I was born in 1977, so strictly speaking, I had very little personal knowledge of the issues and themes that motivated the 1960s political folk music movement. Free love? Civil Rights? Anti-war protests? Bob Dylan? By the time I became aware of music beyond nursery songs and lullabies, the social costs of free love were about to catch up with us in the form of the AIDS virus, the Civil Rights Movement had passed its political apex, the Vietnam War was over, and Bob Dylan was reinventing himself as a Born Again Christian. But largely thanks to my mother, the inimitable Captain Mommypants, I might as well have grown up 20 years earlier. How many other girls of my generation can speak with any degree of fluency about "the 27 8x10 color glossy photos with the circles and the arrows and the writin' on the back?" Let me tell you, not so many, and I'm in a position to know.
One of my mother's favorite groups (and thus, one of mine) was Peter, Paul, and Mary. We played those tapes until they shredded, and once they shredded, we just bought more. I grew up on that music. So when I heard on NPR this morning that Mary Travers had died, I felt... well I felt bereaved, there's really no other word for it. I put down my Cheerios, picked up my little dog, sat on the couch for a few minutes and just let myself feel sad, because something wonderful lived in that woman, and what she shared with the world, what she shared with me, shaped the world we live in, and shaped the person I became. I guess a lot of people are going to write meaningful obituaries that speak about her professional accomplishments, so there's no need to rehash those details here. Instead, I'm just going to post a few videos of PPM performing some of my favorite songs, and let you know that this morning while I biked to work I put my Peter Paul and Mary playlist on my iPod and as I listened to Mary's beautiful voice, I cried.
I cried when I listened to them sing Puff the Magic Dragon. In fact, that's when the crying started, right when they got to the line, "Jackie Paper came no more."
I cried through If I Had a Hammer, because my god, do we need people who feel this strongly speaking out today.
and Blowin' in the Wind, because... well, just because. It's blowin' in the wind.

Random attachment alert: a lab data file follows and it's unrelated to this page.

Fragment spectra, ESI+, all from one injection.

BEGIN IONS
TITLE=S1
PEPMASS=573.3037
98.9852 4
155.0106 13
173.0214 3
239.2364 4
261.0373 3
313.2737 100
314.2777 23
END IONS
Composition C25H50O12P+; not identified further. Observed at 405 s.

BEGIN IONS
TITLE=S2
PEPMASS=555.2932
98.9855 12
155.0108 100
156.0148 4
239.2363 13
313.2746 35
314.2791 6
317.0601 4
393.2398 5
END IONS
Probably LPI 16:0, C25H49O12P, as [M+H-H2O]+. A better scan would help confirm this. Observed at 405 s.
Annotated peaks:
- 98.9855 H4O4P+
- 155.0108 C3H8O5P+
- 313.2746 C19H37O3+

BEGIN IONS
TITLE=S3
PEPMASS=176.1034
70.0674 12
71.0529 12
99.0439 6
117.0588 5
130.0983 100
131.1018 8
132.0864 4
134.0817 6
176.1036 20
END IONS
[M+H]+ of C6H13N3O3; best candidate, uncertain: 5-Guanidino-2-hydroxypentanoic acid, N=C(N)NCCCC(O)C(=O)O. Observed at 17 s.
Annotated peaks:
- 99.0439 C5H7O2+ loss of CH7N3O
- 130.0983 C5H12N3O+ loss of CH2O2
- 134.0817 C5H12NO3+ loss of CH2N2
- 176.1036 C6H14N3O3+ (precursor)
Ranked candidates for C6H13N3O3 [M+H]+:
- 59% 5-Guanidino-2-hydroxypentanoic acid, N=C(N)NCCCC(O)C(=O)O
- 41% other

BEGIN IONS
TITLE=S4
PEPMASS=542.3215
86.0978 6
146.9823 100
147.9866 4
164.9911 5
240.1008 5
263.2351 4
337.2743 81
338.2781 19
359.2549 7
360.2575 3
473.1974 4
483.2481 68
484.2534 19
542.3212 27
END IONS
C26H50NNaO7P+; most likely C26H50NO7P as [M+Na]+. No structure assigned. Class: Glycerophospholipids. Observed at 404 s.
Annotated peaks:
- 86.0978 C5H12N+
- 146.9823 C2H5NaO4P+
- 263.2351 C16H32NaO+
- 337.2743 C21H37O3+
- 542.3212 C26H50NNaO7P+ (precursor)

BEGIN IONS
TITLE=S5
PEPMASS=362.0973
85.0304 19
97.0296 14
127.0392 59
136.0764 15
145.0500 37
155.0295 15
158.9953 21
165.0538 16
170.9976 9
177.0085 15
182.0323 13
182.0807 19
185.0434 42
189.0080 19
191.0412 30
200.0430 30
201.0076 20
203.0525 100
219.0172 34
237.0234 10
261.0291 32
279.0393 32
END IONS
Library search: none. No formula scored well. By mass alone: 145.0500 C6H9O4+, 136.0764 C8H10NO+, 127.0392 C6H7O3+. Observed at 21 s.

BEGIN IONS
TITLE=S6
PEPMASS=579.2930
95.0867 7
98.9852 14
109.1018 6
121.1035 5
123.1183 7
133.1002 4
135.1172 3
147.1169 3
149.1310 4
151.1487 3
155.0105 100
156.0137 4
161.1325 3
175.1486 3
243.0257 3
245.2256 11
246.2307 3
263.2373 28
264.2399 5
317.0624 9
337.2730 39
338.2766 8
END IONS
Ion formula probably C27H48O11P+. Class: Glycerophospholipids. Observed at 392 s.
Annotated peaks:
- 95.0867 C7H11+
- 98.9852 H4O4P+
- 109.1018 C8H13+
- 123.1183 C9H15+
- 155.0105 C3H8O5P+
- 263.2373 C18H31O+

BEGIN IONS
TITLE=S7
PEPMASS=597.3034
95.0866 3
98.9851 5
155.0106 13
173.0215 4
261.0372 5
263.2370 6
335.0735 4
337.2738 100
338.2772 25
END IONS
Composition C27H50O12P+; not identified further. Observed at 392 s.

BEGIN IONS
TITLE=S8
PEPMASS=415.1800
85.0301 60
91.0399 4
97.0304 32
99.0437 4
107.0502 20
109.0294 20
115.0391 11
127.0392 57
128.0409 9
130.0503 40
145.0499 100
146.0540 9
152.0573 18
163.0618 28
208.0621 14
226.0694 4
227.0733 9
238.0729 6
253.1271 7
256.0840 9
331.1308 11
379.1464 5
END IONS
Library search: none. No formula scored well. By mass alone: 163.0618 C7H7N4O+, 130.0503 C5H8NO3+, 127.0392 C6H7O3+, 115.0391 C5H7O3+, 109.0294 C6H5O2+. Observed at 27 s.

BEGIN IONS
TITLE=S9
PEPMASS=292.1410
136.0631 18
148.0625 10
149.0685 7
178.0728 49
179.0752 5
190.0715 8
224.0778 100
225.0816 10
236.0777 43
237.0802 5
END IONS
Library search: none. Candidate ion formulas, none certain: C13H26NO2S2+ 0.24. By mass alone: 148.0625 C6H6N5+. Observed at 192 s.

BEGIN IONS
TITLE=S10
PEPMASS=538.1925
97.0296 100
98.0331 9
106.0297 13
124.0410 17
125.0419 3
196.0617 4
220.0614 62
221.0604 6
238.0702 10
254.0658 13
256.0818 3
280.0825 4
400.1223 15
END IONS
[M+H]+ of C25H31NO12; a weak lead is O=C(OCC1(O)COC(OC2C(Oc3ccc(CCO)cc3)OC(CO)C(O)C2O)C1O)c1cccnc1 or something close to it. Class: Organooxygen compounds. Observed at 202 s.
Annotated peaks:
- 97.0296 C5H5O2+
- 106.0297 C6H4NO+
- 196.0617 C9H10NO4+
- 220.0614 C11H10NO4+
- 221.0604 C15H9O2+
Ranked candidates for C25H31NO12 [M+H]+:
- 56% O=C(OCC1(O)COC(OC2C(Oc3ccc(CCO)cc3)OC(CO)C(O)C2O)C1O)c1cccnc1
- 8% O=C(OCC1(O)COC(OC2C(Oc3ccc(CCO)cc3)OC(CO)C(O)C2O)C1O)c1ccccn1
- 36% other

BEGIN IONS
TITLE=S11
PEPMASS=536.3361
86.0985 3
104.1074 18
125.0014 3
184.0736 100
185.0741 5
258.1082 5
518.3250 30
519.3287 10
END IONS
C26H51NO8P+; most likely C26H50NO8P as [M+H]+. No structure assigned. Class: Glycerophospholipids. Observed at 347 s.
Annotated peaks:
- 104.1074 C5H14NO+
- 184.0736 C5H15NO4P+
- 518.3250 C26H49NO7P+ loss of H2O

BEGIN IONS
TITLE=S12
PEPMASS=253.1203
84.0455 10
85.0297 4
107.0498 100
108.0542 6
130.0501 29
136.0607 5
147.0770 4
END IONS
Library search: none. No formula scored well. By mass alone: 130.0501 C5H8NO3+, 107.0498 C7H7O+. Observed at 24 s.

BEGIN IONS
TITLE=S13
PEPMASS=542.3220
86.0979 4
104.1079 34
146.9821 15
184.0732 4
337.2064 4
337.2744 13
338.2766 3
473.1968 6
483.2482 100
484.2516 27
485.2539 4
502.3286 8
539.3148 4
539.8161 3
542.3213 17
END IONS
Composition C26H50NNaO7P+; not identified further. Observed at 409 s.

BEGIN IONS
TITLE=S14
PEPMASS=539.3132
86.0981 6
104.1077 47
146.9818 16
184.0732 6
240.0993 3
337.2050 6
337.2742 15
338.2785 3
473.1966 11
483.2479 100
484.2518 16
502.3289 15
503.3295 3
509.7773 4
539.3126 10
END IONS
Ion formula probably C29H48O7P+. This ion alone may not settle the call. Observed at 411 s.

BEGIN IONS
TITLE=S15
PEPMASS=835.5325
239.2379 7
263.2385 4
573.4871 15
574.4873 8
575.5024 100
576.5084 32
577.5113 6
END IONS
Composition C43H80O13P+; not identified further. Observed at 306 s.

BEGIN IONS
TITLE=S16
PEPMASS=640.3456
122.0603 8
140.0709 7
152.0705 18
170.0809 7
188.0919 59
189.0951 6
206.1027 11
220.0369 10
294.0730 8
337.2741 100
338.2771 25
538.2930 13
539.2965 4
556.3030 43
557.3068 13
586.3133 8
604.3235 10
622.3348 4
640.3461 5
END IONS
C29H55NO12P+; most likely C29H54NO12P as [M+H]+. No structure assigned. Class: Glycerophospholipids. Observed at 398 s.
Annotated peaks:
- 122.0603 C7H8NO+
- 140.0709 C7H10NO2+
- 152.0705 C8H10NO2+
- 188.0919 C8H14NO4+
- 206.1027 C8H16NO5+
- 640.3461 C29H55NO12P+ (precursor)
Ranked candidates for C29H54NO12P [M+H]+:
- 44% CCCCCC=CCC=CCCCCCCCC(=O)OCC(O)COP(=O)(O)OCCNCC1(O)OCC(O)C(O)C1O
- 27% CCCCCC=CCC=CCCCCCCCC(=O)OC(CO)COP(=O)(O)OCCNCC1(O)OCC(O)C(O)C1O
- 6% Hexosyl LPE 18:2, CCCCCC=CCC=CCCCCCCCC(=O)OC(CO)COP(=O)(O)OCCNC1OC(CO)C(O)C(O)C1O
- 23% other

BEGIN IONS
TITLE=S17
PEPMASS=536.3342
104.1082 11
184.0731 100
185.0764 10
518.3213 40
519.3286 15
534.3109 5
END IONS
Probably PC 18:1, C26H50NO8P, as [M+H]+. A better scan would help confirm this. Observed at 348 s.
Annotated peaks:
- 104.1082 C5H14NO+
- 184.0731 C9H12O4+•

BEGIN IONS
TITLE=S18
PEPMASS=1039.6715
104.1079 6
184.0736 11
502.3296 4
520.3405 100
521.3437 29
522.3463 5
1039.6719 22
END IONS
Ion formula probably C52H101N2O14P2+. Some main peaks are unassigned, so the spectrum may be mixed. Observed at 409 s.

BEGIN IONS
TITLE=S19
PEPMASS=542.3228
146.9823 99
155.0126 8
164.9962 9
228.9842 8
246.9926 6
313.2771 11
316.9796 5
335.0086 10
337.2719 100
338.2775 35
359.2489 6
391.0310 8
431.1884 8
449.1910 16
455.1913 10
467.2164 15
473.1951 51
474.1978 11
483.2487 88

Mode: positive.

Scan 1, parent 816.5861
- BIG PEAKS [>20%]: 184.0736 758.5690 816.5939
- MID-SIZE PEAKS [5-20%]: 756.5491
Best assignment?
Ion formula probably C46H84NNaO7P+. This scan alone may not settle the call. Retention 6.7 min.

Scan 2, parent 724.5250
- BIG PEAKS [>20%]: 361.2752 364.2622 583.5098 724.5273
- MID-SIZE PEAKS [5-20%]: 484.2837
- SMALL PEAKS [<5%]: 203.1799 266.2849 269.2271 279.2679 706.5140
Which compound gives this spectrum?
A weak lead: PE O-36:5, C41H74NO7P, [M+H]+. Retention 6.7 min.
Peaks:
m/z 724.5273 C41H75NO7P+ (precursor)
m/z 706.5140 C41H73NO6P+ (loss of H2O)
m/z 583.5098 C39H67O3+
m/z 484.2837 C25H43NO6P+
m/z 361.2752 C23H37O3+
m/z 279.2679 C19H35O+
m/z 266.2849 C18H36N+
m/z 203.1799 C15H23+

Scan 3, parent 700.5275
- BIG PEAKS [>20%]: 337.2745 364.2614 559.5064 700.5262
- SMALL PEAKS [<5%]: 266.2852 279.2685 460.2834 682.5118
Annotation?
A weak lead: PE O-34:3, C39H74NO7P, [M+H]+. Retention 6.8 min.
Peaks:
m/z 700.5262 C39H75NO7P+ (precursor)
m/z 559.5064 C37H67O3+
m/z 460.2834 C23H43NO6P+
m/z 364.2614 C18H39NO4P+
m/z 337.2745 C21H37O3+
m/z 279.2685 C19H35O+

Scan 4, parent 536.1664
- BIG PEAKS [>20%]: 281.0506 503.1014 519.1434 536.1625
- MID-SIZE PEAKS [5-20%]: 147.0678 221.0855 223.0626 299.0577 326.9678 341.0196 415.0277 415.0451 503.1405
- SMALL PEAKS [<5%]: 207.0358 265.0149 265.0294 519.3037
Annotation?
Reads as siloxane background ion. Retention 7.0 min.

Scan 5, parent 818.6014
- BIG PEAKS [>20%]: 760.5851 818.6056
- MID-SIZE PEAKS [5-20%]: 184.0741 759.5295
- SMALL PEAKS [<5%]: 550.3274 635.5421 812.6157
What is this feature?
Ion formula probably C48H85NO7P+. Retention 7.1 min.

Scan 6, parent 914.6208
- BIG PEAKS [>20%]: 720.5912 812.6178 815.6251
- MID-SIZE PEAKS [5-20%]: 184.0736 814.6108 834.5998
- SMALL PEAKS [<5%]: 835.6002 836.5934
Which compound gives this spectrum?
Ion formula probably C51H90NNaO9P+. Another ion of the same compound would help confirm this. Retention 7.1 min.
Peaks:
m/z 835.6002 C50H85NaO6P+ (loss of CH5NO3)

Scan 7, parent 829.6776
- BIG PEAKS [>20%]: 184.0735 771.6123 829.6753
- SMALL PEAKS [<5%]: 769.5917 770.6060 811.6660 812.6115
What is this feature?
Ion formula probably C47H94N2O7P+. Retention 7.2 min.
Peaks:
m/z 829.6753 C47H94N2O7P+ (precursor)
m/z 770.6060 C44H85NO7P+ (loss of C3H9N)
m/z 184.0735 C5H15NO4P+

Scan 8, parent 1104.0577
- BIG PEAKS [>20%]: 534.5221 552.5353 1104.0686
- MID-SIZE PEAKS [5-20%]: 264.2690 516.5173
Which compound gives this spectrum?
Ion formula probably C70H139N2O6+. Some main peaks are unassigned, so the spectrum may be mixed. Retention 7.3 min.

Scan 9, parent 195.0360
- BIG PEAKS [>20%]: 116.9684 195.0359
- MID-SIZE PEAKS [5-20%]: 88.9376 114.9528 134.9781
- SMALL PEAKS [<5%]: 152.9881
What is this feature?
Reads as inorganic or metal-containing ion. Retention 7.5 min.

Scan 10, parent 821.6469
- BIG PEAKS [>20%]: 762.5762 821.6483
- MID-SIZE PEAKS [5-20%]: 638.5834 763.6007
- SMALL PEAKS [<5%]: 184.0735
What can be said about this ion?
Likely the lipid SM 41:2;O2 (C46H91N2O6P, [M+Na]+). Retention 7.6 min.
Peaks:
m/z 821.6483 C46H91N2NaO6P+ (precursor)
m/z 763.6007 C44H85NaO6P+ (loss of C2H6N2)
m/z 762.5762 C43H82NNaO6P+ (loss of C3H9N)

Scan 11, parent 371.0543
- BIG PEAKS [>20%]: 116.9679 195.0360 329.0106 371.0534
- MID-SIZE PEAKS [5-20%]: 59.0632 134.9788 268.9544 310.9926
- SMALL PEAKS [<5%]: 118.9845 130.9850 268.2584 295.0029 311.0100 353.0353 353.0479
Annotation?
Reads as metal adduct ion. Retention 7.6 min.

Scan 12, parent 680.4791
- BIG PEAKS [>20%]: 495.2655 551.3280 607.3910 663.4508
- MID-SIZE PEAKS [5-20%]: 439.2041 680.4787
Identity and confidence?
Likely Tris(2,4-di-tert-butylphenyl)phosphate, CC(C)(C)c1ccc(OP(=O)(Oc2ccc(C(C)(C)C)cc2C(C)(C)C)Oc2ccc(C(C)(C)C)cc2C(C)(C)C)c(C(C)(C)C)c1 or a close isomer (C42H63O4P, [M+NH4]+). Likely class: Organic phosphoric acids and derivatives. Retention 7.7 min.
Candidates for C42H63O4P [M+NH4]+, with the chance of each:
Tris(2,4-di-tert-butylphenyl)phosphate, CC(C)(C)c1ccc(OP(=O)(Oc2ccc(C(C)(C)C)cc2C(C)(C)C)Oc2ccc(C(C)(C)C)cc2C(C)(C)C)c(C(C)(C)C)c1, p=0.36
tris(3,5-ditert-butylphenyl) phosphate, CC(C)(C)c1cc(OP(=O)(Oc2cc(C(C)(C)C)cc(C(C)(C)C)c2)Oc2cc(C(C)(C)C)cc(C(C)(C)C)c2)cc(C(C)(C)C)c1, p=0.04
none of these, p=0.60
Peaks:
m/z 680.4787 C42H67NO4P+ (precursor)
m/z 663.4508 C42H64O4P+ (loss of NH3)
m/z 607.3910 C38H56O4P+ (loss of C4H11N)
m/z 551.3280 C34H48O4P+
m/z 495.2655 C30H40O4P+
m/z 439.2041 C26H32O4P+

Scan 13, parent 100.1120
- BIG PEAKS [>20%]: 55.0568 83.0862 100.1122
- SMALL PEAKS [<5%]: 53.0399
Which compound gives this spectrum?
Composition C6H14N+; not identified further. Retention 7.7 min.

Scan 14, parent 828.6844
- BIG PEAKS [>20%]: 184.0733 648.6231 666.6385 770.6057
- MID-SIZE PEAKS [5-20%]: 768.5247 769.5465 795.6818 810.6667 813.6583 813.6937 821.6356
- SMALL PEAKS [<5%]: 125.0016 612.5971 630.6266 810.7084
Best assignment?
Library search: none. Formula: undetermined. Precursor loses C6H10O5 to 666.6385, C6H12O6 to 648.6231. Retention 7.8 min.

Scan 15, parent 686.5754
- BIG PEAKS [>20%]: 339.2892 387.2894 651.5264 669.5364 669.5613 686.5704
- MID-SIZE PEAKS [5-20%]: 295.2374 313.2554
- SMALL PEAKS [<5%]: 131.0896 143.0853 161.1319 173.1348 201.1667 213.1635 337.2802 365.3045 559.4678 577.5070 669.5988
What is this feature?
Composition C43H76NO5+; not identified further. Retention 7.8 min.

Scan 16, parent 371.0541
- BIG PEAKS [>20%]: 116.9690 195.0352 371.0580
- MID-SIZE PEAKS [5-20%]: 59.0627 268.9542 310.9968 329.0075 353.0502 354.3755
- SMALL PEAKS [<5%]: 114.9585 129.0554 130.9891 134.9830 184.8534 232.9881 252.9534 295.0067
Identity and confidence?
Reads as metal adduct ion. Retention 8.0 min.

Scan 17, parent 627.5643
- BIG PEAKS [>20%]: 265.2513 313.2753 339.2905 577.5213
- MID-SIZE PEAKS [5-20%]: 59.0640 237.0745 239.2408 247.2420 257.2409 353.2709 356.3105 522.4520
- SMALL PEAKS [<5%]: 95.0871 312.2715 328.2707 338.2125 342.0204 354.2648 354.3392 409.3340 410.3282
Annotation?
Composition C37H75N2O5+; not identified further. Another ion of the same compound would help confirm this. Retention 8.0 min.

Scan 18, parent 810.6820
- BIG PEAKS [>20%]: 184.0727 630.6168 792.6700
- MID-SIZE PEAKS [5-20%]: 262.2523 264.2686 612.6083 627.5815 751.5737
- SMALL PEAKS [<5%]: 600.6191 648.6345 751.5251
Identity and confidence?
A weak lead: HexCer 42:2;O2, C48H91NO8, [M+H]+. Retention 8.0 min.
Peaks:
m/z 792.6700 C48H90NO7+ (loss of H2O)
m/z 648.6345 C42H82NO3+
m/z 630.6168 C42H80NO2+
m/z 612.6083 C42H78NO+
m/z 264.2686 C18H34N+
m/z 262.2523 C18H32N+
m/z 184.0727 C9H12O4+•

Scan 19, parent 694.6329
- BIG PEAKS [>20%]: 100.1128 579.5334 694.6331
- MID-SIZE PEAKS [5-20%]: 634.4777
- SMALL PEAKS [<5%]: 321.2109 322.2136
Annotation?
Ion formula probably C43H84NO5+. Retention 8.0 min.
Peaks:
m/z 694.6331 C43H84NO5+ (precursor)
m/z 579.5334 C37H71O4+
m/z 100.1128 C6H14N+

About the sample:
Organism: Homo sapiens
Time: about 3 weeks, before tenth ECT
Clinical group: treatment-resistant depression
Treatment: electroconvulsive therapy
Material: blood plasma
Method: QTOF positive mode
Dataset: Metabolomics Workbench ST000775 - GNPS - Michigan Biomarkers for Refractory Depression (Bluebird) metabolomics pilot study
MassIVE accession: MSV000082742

In my early 20s I worked as a backpacking guide for a state-run "hoods in the woods" program in Utah, and I'd bribe my kids to be good with the promise of a lullaby at night. They had a choice of any number of Peter, Paul, and Mary songs, but their favorites were 500 Miles and Blowin' in the Wind. My favorites, too. So when I cried through 500 Miles I was crying for Mary Travers, but I was also crying for those young men in the wilderness, many of them well on their way toward becoming hardened thugs, and all of them desperate for a little bit of love.
Most people my age broke their concert teeth on the New Kids on the Block or MC Hammer, but not me. My first concert ever was Peter, Paul, and Mary. And trust me. There was nobody at that amphitheater more excited to see these folk legends than I was. I remember at one point a jet flew overhead while Mary was introducing a song, and she had to stop speaking. She waited for the noise to quiet, and then held up her hands to the audience. "If there's one thing I've learned in all my years," she said, "it is that often it is better to simply wait. Because this, too, shall pass." The audience laughed as she'd intended them to, but that particular piece of wisdom stuck in my 14 year old mind like a burr. So Mary Travers, wherever you are, thank you. Thank you for gifting this world with wonderful music, for caring and working hard for important social issues, for trying to make the world a better place. But thank you also, just from me, for telling me that "this too shall pass." You have no idea how many times that has helped me get through the harder parts of life.
That's all I've got for today, so I'll leave you with one last song, should you want to listen. It's one of my favorites, but not a famous PPM recording. It's called The First Time.